Bandits Robbing Humaniods

The Sheriff of Eastmarch has had enough of the increase number of successful robberies on the Royal highways. He has authorized Sir Fenwick of Appledore, a Knight of Renown, to hunt down and bring the brigands to justice. The entire march is abuzz about it and Badger, the party's fence, warns them at their next meeting.

ShadowCat the leader of the Company of Honorable Men, the thieves guild of Castle Blackmarsh, has heard of the success of a new group of brigands. He sends Luven Lightfingers out to fine them and to extend an offer for them to join the Honorable Men. In return for a small tithe, he will guaranteeing their territory as well as put them in contact with those of Blackmarsh's merchant willing to invest their money with no questions asked. However if refused he will bring the full weight of the Honorable Men down on the party.

All of these possible consequences stem naturally from the prior actions of the characters. Developed in a way that gives them further opportunities for adventure. While being hunted doesn't sound like a reward it is an adventure and if the challenge is overcome then it will lead to other types of opportunities.

share|improve this answer
So... Your answer is a no, then? –  GMJoe Feb 8 '13 at 2:52

You should certainly let them do what they like

After all, that is the point of a sandbox game. Railroading is bad in general but particularly for a sandbox.

Besides, the most lucrative business in Dungeons & Dragons is adventuring. If you look at the Craft, Perform, and Profession skills, even astronomical DCs still result in paltry income compared to adventuring.

Players usually want both money and XP, and usually they won’t go too far for one if it means losing too much of the other, especially if it’s slow even for the one. Sure, after a while goblins are worth zero XP but nonzero wealth, but the wealth will still be extremely small for that level. Few players are going to want to keep doing that over and over just for the small amount of money available. As a result, you rarely need to fix much, and it’s definitely ok to have moderate, or even significant deviations from WBL, so long as it’s temporary.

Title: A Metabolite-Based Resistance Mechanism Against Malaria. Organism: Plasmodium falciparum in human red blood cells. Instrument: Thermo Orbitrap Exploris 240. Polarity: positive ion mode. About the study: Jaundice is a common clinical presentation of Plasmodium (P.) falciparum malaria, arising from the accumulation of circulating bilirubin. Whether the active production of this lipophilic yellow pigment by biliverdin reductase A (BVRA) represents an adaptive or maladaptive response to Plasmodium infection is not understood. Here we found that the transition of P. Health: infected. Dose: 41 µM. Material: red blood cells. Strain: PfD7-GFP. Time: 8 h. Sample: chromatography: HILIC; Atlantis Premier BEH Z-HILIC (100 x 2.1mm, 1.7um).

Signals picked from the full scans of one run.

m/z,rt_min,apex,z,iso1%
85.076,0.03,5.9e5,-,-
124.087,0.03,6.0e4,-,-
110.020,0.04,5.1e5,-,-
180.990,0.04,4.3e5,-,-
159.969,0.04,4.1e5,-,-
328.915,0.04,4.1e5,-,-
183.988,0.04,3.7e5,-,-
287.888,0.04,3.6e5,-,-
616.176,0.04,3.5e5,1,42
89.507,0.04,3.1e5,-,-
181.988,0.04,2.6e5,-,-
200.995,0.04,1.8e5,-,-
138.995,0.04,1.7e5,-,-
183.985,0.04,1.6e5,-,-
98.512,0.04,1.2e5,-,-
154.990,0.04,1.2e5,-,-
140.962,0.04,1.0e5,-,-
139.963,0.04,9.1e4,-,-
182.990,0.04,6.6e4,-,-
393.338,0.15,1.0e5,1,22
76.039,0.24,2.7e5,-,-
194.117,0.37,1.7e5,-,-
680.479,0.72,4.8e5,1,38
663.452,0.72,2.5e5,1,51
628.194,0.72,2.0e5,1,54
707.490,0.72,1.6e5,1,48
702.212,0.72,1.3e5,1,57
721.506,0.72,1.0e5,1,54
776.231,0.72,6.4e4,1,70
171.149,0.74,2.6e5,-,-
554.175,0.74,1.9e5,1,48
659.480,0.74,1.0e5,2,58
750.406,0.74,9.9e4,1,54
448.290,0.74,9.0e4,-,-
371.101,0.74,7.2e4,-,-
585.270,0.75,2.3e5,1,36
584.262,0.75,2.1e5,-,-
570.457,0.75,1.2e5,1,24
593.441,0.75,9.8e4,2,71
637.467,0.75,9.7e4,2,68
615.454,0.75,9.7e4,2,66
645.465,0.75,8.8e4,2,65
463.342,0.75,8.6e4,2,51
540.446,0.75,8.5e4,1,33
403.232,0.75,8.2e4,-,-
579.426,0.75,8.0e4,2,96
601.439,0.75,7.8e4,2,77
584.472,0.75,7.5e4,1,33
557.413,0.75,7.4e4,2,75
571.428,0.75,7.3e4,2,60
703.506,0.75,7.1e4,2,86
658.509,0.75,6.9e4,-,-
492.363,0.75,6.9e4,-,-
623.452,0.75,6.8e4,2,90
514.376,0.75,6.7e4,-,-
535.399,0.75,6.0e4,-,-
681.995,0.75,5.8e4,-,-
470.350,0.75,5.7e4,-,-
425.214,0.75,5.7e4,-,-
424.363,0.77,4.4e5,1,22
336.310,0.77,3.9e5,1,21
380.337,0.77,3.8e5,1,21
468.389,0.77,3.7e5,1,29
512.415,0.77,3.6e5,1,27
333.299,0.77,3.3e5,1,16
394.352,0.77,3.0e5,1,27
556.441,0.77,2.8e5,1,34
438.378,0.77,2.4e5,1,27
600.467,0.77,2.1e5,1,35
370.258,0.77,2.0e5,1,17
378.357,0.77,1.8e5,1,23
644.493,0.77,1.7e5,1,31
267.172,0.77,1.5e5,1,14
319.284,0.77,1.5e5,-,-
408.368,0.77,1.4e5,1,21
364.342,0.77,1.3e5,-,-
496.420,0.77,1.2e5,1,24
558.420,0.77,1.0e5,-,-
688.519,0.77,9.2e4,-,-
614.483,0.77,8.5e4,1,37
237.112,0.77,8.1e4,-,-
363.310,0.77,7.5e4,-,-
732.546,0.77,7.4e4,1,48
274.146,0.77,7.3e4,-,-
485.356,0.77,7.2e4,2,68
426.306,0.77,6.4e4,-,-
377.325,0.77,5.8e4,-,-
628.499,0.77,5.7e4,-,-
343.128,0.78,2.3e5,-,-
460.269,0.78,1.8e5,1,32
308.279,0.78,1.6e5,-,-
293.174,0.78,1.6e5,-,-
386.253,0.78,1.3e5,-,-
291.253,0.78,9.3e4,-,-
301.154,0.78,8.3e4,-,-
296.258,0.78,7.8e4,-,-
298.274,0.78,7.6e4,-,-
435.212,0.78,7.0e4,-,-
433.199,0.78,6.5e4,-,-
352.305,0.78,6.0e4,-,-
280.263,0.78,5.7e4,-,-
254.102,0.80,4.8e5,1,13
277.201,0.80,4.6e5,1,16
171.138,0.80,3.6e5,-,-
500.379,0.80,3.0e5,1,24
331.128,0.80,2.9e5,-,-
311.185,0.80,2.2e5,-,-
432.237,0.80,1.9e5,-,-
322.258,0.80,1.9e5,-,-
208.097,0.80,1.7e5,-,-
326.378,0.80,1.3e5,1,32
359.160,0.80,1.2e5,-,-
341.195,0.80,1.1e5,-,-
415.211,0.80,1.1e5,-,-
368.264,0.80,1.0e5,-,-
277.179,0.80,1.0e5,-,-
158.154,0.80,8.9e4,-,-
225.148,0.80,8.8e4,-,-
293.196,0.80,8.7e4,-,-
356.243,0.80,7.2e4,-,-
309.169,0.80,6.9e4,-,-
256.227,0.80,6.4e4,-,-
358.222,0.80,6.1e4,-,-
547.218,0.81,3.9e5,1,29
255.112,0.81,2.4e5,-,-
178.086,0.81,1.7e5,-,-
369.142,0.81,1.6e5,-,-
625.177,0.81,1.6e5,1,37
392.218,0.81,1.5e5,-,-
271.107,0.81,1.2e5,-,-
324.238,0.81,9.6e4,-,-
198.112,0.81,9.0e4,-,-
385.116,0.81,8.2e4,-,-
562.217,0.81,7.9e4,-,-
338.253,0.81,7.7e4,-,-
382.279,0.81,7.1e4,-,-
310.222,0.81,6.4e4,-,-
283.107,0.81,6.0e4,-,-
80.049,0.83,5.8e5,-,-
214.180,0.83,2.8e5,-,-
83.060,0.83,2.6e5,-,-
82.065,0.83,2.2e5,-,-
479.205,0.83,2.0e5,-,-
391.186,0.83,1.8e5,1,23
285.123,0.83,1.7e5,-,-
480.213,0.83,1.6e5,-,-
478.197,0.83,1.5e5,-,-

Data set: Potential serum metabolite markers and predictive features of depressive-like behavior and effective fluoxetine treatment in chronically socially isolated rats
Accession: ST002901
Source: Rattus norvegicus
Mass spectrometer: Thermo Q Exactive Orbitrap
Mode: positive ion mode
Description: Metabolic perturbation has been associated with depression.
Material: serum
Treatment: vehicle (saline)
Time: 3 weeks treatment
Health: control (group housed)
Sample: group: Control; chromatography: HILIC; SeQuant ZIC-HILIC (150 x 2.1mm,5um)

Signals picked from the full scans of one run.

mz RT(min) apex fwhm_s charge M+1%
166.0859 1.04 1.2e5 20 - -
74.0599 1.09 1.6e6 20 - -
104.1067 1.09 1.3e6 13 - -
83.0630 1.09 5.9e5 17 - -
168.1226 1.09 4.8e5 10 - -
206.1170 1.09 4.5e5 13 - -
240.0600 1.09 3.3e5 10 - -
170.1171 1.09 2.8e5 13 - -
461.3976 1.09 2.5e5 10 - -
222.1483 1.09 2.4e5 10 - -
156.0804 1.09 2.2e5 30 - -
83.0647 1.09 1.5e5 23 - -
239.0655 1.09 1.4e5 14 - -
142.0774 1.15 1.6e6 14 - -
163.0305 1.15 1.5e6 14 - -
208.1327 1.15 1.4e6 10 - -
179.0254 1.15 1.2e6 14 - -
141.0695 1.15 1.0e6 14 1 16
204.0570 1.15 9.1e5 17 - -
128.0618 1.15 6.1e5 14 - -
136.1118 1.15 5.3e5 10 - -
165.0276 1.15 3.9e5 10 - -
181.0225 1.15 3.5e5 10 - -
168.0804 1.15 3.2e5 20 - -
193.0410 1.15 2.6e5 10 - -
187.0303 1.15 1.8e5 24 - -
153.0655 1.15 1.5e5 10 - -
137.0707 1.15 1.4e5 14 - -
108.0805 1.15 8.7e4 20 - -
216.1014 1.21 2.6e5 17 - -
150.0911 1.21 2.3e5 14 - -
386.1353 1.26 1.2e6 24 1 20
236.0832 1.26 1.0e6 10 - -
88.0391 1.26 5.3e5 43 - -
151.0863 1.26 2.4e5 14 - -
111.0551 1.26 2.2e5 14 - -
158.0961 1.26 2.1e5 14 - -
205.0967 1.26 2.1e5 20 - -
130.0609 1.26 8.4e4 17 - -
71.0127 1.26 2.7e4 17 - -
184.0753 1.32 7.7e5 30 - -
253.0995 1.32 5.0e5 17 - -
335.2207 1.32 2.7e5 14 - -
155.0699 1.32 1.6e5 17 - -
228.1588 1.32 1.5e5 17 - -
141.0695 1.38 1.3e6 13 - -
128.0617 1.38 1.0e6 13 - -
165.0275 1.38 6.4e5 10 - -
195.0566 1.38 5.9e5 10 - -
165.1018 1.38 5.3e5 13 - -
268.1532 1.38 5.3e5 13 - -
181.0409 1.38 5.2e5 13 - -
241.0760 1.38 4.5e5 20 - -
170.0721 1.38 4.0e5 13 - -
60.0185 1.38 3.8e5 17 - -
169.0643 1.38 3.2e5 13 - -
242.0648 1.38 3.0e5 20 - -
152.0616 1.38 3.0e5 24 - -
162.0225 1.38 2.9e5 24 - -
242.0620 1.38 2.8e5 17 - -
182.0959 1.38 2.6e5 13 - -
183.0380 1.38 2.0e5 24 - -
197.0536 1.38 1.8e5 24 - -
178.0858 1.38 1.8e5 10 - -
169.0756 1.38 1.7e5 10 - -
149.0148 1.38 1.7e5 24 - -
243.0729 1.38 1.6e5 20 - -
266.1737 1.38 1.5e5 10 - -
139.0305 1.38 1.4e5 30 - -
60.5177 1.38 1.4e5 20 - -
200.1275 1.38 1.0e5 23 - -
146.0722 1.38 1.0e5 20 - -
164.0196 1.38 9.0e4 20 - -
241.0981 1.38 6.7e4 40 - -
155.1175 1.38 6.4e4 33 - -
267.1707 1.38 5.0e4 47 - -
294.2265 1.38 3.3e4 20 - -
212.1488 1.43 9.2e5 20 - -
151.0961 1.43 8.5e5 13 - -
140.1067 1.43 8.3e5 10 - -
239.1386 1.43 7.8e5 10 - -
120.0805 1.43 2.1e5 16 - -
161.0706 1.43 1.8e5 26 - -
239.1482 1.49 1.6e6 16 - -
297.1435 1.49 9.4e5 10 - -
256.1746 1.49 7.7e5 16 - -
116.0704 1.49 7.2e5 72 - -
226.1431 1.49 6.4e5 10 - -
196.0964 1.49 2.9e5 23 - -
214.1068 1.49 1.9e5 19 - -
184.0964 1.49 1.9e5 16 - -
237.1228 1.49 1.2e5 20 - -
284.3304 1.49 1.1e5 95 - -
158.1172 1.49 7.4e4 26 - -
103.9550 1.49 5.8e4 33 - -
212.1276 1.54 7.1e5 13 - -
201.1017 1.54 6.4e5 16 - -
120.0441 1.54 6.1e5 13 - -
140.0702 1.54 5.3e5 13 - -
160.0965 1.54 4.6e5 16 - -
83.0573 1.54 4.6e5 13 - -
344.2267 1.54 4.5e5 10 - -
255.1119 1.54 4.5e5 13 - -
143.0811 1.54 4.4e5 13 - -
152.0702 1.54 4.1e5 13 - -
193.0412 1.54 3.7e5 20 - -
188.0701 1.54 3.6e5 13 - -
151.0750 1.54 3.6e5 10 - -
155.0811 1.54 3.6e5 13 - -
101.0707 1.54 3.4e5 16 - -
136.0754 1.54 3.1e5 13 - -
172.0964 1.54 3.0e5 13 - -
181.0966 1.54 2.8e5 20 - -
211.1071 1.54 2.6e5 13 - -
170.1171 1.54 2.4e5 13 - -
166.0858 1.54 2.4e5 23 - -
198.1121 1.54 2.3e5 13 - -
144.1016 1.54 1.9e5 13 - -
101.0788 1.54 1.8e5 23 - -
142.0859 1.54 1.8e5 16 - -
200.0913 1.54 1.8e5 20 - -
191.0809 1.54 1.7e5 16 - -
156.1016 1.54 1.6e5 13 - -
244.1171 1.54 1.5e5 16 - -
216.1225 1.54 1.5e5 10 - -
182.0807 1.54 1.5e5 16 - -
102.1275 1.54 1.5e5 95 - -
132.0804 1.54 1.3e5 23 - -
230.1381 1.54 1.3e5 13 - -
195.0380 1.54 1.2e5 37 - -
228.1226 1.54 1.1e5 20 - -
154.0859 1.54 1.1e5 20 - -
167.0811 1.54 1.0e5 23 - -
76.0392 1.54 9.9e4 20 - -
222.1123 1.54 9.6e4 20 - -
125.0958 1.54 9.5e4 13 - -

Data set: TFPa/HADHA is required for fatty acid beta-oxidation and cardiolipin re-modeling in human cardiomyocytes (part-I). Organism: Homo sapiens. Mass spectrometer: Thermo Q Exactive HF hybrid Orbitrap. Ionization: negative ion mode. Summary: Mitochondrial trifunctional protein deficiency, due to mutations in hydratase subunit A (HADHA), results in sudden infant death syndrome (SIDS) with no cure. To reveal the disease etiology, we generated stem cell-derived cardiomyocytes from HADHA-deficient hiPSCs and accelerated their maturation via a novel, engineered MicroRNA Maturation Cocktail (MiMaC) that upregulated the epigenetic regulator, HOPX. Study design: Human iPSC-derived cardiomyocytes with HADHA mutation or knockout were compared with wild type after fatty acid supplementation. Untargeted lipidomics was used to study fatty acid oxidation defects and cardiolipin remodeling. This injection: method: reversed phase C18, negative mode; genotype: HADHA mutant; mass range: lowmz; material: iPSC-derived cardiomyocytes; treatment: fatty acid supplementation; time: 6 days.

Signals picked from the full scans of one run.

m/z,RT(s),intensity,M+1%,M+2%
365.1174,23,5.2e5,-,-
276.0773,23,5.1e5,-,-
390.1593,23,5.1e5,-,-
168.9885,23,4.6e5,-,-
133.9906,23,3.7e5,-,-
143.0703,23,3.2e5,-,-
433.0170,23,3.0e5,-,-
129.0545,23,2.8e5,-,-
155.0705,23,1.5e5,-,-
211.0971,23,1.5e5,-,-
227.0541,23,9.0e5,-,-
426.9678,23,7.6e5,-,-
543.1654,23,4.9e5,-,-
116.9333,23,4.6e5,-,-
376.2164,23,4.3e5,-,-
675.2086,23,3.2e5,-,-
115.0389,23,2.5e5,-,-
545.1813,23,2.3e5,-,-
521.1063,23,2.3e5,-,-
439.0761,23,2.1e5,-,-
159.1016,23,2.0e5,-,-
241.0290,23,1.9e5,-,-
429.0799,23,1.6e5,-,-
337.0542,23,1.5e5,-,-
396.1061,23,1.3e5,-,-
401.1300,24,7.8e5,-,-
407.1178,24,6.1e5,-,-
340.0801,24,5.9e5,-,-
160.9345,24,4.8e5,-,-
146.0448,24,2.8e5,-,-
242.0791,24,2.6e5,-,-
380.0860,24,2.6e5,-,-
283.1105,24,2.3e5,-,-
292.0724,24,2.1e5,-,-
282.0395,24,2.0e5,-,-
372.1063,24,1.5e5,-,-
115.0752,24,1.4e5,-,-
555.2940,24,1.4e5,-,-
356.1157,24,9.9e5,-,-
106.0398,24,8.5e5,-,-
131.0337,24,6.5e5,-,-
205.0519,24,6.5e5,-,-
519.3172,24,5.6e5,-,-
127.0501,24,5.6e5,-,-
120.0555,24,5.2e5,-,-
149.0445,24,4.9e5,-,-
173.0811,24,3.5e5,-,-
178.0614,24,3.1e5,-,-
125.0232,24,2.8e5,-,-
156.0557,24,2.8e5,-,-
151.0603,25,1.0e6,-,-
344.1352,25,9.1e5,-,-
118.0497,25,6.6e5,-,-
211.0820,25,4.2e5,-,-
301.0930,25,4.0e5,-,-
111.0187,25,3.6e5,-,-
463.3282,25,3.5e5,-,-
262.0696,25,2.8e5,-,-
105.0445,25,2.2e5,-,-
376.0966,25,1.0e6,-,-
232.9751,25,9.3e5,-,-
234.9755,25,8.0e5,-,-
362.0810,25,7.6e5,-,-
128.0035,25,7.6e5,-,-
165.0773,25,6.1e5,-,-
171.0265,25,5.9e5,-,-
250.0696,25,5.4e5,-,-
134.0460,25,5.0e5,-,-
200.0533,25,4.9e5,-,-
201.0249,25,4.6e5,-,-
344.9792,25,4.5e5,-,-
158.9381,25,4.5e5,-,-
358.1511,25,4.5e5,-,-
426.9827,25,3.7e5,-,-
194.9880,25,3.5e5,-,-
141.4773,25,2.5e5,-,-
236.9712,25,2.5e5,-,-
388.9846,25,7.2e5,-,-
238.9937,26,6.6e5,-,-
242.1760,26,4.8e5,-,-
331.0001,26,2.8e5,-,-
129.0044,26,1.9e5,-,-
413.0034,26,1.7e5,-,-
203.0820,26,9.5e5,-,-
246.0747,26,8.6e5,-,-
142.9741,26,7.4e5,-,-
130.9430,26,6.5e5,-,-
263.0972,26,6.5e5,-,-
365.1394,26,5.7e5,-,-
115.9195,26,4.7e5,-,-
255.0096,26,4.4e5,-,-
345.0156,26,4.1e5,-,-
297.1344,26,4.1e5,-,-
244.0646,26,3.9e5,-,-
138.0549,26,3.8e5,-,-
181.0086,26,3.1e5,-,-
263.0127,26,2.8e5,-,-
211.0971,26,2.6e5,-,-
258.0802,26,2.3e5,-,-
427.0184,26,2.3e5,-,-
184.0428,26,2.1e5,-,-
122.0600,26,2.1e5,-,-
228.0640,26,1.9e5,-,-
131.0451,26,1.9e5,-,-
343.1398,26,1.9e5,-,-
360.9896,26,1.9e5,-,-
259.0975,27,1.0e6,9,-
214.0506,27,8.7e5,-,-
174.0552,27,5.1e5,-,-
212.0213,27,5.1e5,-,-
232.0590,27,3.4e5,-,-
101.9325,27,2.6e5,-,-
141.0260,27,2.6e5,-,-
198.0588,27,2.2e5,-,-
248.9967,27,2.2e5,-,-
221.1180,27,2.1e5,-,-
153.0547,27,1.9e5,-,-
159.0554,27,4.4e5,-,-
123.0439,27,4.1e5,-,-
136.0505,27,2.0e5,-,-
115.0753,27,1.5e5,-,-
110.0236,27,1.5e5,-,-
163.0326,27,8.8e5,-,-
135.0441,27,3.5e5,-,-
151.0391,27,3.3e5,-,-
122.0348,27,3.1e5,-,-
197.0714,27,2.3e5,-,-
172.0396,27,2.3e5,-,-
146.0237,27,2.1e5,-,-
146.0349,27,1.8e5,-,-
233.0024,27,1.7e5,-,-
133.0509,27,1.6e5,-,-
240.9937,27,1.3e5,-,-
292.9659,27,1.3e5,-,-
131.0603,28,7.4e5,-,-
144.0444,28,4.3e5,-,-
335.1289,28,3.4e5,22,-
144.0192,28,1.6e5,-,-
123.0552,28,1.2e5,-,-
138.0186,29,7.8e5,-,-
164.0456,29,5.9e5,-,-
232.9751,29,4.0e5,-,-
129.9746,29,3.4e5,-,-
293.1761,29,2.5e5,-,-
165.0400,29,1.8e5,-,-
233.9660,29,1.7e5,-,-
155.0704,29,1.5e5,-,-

The problem with WBL is when deviations accumulate across several levels and significant differences become the new normal. That can take a lot of work to judge. But being a level ahead or behind for now just means taking a little more care and looking for opportunities to rebalance things.

But if you’re clever, you can fix wealth

Maybe dire boar pelts are really valuable, or there's a bounty on a particularly dangerous one that’s been causing problems. Perhaps their predation on caravans in the area prompts them to get better guards, making the players work for that wealth. Or maybe their activities get noticed and they have trouble selling the stolen goods, so they have to find a fence and this winds up embroiling them in mob politics (ripe for roleplayong XP). Or they walk away from the money if they don’t want to get involved.

share|improve this answer
I was going to upvote after just the first line, but then the rest of it advises sneakily rebalancing wealth to maintain WBL. Being low on wealth, wanting magic items, or maintaining good cash flow are important motivations in a sandbox—guaranteeing WBL, even secretly, you might as well not play a sandbox. –  SevenSidedDie Feb 7 '13 at 23:27

Your Answer


By posting your answer, you agree to the privacy policy and terms of service.

Not the answer you're looking for? Browse other questions tagged or ask your own question.